In addition to the bi-directionality work Williams is planning on the Transco mainline, the company wants to build at least four major laterals to transport Marcellus/Utica gas off the mainline to customers in Maryland, Virginia, North Carolina and Georgia. They are (in order, from north to south):

    • The Rock Springs Lateral, which by August 2016 will add 11 miles of new, 20-inch-diameter pipeline (nine miles in Lancaster County, PA and two in Cecil County, MD) and allow 192 MMcf/d to move from the Transco mainline to a 1,000-MW, gas-fired plant being planned by Old Dominion Electric Cooperative.
    • The Virginia Southside Expansion, which will run 100 miles of new, 24-inch-diameter, west-to-east pipeline across the central portion of Virginia’s southern tier--from the Transco mainline in Pittsylvania County, VA to Brunswick County, VA—and end at a planned 1,300-MW, gas-fired plant Dominion Virginia Power is developing. The pipeline project, to be completed by September 2015, will provide 270 MMcf/d of incremental capacity.
    • The Dalton Expansion, a 106-mile lateral that will connect to the Transco mainline in Coweta County in northwestern Georgia and run north to existing Oglethorpe gas-fired units in Murray County, GA. The target date for completing the 448 MMcf/d pipeline project is May 2017.

    The Hillabee Expansion, which will provide the needed physical connection between Transco’s Station 85 in Choctaw County, AL and the northwestern terminus of the Sabal Trail pipeline in Tallahoosa County, AL. Hillabee will involve 43 miles of new pipeline looping, and will provide a 818 MMcf/d link to Sabal Trail by May 2017; a second phase will add another 206 MMcf/d of capacity by May 2020 and a third phase will add another 106 MMcf/d by May 2021. Sabal Trail’s link to Station 85 will allow Florida customers to ship gas from the connected Transco Zone 4 Pool, Midcontinent Express Pipeline (MEP) and Gulf South pipeline. That versatility of supply means Sabal Trail will have access to natural gas supplies from the Gulf Coast as well as gas supplies from the Midcontinent (such as the Haynesville, Woodford, Fayetteville, Barnett shale) and, with Atlantic Sunrise, from the Marcellus/Utica too.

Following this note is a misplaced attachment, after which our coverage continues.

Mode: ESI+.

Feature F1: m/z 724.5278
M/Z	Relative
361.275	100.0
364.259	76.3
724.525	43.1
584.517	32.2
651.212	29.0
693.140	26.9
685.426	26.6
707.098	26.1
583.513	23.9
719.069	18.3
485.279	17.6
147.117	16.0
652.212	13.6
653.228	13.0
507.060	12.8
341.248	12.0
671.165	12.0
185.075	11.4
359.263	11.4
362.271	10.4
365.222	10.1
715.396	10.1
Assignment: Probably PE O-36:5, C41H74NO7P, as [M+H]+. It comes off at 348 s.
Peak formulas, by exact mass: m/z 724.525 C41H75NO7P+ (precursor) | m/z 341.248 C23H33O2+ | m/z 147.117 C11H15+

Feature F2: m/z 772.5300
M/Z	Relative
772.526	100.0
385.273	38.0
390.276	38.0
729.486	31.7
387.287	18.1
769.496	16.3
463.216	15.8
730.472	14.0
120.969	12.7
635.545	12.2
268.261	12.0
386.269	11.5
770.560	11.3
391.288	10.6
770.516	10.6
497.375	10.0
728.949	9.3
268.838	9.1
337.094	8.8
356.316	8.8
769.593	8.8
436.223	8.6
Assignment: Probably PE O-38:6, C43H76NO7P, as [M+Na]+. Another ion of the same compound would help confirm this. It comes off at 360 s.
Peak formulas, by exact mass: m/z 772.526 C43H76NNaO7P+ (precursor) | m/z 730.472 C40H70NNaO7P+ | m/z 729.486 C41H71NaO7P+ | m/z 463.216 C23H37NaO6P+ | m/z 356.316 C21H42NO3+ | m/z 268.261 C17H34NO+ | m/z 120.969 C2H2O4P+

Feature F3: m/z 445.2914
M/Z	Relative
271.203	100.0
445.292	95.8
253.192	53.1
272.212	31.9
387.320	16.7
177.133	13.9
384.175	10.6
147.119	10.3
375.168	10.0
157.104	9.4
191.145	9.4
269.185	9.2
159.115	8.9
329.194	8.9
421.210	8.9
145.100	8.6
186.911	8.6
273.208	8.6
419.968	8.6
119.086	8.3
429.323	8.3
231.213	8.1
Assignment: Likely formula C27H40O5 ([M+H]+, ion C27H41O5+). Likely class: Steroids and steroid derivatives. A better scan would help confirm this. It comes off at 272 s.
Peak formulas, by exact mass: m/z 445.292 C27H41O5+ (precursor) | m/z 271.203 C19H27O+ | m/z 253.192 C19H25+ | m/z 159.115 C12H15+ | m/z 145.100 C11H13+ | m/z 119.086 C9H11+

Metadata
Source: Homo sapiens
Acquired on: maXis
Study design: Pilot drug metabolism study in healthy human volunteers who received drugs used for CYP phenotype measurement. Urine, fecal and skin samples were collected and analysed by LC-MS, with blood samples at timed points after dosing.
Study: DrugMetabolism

Williams is not the only midstream company planning pipeline projects to help move Marcellus/Utica gas south. For instance, Dominion Transmission (subsidiary of Dominion, and sister company to Dominion Virginia Power) in mid-April started a non-binding open season for the proposed Southeast Reliability Project, a new pipeline (of as-yet-unknown length or capacity) that would run “from the Marcellus and Utica shale production regions to markets in Virginia and North Carolina. According to Dominion’s recent (April 30) investor call, the company saw the need for gas infrastructure in the Virginia-North Carolina region “coming out of [the polar vortex] this February and the reliability issues associated with that.” The line could be in service as soon as November 2018. More details will be available this summer. (Dominion Transmission also is planning a Pennsylvania-Ohio takeaway project; we will take a look at that in our next episode).

    Yet another pipeline project in the Southeast tied to Marcellus/Utica gas supplies will likely emerge from a request for proposals Duke Energy and Piedmont Natural Gas issued in April. Duke (whose Duke Energy Carolinas and Duke Energy Progress utility subsidiaries have been building several new gas-fired plants) and Piedmont (which supplies all the new plants) are looking for proposals for a pipeline that could deliver at least 900 MMcf/d through the heart of North Carolina starting in late 2018. (As we noted in Part 2, Spectra is developing a $4 billion, 1.1 Bcf/d pipeline from the Marcellus to North Carolina in response to the Duke/Piedmont RFP.) Having covered Spectra’s plans for southbound and westbound Marcellus/Utica take-away projects in Part 2 and plans by Williams and others to move Marcellus/Utica gas into the Southeast, we will continue our series next time with a look at several projects that will help move gas from Ohio, West Virginia and Pennsylvania to the Midwest and to LNG-export and other consumers along the Gulf Coast.